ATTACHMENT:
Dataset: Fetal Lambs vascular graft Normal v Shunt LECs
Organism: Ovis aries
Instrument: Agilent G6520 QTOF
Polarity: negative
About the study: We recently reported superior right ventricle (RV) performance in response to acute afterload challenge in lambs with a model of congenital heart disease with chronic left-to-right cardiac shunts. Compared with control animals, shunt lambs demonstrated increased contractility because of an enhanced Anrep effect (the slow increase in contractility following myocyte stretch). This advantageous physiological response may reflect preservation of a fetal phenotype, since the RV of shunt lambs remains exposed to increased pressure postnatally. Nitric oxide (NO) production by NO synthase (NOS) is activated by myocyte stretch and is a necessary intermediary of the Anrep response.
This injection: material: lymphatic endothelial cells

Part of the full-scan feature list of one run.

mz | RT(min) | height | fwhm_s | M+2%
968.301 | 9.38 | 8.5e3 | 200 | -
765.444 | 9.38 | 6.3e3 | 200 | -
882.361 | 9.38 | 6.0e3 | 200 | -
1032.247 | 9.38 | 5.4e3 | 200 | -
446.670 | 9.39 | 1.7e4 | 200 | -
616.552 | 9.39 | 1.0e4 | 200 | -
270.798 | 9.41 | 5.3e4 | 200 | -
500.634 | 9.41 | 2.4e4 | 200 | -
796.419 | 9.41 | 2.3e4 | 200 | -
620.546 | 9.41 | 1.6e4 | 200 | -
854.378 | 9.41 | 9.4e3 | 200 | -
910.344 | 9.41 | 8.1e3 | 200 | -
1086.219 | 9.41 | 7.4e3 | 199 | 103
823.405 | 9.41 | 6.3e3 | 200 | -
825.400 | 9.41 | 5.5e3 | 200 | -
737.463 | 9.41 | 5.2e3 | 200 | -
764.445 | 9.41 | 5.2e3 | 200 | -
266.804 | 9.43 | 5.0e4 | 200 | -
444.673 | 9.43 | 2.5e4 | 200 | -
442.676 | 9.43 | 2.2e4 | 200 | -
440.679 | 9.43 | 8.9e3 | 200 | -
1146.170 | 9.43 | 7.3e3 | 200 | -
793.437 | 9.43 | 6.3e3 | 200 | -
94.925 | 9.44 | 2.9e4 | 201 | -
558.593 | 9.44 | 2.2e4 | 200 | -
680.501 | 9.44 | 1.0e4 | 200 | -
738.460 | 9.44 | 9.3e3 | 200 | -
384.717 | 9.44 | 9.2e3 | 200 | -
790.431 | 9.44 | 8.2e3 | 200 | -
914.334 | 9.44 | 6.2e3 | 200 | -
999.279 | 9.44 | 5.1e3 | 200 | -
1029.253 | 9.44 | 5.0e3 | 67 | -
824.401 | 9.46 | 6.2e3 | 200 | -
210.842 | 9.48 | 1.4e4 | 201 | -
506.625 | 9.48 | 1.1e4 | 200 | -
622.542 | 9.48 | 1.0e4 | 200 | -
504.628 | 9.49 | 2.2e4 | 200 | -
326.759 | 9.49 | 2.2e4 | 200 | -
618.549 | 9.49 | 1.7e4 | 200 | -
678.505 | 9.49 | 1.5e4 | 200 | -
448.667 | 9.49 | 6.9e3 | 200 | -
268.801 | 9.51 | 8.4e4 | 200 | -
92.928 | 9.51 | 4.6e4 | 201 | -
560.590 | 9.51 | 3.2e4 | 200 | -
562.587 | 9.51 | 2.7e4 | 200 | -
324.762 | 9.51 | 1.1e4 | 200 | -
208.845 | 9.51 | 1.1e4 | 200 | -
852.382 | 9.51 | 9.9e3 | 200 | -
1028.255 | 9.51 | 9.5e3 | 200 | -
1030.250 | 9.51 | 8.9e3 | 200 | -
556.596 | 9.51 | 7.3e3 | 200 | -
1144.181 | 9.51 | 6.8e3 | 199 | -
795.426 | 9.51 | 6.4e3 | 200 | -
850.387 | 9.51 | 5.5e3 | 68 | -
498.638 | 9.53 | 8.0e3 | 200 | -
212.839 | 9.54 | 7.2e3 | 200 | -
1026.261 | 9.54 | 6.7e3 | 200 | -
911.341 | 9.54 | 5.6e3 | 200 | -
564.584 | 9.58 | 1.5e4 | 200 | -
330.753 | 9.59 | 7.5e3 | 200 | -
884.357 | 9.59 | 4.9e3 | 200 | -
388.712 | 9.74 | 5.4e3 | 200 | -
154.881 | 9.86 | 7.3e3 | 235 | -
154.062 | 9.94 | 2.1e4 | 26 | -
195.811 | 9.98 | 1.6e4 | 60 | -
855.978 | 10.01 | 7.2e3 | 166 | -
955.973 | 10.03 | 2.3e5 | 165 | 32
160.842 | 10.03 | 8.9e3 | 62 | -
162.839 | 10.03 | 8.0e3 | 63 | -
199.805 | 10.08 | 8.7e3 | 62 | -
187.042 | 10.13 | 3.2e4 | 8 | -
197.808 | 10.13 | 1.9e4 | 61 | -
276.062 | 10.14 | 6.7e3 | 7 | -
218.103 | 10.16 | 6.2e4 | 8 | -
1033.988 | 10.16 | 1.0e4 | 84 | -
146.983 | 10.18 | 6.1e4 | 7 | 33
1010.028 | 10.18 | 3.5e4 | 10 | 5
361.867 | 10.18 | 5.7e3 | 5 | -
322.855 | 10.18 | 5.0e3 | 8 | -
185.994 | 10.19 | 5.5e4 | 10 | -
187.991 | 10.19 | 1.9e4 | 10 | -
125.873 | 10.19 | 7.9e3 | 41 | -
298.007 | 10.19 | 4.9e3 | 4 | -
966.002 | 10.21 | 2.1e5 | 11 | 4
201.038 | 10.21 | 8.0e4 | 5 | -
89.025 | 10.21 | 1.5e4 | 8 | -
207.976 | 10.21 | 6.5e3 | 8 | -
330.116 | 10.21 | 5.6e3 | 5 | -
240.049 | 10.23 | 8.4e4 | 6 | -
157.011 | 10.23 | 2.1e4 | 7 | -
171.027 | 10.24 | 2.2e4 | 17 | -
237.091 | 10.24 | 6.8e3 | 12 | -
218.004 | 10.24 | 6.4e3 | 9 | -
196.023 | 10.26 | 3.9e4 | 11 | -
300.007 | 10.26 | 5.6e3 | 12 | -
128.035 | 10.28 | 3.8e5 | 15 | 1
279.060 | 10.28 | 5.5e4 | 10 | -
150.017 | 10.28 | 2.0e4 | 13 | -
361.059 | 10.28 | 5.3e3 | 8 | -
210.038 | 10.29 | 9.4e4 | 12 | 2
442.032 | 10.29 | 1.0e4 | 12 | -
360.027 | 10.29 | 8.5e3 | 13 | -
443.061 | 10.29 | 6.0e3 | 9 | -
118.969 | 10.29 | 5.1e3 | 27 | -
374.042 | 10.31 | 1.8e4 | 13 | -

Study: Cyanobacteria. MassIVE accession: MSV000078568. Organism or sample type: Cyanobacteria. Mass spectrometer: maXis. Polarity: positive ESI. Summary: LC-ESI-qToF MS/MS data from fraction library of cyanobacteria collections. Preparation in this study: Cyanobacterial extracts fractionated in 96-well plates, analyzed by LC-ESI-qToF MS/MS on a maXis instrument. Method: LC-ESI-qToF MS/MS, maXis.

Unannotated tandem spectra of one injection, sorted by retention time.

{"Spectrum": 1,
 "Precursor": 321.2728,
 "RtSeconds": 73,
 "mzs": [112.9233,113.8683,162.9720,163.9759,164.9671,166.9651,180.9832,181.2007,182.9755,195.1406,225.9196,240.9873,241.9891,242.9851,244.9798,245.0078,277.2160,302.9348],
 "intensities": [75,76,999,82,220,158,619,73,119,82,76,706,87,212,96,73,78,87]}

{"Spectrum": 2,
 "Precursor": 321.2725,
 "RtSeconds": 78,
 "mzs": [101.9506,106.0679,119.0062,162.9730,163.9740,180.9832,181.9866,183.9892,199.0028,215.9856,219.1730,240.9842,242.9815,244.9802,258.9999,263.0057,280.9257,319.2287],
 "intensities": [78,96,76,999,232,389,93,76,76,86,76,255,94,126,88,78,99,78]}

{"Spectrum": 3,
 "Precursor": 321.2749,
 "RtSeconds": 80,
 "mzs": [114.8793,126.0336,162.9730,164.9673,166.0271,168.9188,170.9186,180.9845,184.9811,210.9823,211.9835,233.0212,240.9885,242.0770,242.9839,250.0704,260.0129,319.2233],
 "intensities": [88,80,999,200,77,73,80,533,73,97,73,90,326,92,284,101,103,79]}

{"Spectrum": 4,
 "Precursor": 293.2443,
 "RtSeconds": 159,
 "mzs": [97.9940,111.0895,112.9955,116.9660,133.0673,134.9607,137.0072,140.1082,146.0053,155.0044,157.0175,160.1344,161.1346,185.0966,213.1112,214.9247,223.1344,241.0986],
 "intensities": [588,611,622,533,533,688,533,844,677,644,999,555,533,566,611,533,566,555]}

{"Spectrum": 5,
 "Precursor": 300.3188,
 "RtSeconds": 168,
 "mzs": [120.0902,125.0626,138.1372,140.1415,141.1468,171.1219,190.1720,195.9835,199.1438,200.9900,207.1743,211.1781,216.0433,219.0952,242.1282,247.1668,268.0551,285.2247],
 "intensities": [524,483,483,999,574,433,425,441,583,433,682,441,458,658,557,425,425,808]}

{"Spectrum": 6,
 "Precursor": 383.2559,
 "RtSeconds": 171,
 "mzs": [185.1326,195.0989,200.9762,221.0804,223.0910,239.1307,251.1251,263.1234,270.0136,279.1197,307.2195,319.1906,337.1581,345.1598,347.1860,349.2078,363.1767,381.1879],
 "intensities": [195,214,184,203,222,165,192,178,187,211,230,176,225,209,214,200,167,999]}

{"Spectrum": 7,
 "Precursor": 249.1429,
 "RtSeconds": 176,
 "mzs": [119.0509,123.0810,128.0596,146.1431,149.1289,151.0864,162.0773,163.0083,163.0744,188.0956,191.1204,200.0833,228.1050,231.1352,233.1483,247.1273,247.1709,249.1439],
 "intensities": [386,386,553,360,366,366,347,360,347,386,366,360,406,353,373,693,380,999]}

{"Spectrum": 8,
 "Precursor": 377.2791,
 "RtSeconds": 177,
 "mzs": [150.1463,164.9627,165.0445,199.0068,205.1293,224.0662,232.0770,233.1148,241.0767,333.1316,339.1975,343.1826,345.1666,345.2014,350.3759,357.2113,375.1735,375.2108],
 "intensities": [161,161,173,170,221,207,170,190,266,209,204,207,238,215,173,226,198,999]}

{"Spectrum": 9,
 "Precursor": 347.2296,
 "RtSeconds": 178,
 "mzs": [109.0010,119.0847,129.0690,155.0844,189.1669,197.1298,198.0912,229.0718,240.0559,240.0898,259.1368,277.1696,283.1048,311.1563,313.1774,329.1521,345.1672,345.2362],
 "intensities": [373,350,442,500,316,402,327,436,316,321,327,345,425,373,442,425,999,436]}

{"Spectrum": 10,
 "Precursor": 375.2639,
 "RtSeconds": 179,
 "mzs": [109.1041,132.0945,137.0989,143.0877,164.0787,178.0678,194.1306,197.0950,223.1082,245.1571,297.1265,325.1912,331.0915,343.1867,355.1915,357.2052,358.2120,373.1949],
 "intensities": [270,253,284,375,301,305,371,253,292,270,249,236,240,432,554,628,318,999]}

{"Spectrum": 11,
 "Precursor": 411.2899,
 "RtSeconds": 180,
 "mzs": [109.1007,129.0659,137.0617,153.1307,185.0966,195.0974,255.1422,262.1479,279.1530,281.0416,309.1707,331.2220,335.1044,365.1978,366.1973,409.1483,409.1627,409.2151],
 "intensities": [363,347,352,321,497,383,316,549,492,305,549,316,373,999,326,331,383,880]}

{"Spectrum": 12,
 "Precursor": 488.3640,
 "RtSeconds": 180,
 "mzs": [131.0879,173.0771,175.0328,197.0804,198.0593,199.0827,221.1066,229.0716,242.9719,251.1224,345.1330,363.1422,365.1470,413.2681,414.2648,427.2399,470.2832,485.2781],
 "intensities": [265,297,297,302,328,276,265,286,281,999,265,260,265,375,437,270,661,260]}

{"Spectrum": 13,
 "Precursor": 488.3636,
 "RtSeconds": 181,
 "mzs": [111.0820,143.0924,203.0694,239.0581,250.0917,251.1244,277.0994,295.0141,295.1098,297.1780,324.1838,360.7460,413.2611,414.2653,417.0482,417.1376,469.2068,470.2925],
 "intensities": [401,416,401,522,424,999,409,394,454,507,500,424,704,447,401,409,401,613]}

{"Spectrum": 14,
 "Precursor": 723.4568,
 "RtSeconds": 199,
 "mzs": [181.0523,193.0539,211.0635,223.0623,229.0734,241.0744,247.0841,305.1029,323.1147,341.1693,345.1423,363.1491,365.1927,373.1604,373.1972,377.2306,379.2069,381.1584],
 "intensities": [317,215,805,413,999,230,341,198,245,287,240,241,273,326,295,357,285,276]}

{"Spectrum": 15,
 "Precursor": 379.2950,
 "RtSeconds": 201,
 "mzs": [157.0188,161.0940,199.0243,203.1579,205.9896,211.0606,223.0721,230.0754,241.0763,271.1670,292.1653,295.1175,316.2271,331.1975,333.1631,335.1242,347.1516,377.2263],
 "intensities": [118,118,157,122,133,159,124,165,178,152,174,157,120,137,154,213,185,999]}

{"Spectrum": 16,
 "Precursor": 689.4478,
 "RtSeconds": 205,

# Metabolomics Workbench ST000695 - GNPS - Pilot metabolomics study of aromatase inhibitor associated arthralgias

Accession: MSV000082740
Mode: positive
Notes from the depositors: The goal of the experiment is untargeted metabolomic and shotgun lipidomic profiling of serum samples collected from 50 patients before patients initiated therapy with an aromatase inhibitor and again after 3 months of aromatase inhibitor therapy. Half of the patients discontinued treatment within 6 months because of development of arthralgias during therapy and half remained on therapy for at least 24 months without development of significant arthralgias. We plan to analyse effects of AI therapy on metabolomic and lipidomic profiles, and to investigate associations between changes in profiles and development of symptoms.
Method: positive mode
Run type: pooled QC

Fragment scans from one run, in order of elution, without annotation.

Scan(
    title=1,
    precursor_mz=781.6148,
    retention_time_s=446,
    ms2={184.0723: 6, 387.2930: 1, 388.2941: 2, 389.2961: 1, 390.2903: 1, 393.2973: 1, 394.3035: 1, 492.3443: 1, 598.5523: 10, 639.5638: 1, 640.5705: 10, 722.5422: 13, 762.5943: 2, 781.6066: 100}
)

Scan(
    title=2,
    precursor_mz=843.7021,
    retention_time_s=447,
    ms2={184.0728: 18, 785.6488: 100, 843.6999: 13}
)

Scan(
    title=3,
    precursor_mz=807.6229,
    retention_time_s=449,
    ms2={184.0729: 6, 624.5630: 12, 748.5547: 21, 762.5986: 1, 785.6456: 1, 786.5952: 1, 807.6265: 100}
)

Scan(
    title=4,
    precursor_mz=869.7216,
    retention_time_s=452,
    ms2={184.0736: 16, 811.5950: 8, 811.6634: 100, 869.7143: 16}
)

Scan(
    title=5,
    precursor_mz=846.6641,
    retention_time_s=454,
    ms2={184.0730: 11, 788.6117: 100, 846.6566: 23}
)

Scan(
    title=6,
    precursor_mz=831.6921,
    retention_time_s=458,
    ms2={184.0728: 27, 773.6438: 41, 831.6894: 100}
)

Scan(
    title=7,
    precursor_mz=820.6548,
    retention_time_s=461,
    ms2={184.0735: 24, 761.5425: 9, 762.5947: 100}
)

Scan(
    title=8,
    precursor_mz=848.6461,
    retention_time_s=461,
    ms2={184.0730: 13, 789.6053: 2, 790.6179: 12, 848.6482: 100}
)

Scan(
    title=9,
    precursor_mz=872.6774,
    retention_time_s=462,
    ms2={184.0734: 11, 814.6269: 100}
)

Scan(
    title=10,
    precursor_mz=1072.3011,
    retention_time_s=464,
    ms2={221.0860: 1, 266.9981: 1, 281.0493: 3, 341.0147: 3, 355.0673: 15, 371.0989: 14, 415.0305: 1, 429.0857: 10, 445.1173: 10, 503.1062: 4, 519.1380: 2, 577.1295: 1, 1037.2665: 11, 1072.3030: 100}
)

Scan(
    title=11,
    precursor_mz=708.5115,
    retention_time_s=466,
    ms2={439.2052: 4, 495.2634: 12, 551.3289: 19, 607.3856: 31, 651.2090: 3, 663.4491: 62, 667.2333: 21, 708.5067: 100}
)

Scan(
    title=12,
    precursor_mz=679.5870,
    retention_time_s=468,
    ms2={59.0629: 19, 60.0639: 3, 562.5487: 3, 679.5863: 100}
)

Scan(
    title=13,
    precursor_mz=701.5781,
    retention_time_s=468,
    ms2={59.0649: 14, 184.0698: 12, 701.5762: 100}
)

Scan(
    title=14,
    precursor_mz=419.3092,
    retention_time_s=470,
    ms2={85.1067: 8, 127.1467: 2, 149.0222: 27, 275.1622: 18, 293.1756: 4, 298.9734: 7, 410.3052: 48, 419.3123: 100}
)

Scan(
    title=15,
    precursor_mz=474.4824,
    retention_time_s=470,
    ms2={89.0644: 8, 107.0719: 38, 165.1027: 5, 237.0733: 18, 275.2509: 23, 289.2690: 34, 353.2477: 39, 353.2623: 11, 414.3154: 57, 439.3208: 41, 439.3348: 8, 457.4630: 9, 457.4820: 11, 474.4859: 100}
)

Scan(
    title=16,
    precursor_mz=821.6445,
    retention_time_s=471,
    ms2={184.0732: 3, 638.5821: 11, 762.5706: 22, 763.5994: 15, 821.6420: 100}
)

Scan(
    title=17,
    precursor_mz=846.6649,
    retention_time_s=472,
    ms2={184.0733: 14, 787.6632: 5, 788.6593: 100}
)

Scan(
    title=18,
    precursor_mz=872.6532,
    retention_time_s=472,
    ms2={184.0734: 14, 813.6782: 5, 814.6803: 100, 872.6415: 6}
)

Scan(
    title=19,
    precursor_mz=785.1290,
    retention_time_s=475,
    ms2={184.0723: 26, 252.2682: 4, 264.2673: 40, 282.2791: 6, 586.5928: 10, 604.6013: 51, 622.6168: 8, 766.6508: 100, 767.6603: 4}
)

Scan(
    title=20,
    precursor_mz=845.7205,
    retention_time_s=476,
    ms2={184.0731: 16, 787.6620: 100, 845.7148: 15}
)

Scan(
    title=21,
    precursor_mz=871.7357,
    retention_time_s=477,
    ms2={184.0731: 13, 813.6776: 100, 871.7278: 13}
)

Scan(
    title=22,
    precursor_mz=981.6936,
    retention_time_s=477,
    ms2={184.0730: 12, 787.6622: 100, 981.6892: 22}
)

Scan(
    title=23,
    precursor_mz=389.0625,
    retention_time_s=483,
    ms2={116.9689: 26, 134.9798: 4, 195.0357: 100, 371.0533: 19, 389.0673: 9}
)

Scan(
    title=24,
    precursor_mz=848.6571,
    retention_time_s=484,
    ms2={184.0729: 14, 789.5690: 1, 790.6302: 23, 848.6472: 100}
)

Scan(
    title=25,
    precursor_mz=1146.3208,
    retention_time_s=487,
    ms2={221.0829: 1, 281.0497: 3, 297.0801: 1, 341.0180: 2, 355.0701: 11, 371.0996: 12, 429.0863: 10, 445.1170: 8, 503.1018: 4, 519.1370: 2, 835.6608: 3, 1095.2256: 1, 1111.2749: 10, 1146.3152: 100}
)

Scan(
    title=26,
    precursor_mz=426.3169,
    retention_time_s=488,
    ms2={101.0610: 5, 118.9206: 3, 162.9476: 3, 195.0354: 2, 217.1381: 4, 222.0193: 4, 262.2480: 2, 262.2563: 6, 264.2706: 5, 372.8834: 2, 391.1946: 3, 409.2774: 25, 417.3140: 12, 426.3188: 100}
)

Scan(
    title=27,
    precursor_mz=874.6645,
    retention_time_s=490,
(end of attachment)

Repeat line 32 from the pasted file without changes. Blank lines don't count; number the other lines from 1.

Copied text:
94.925 | 9.44 | 2.9e4 | 201 | -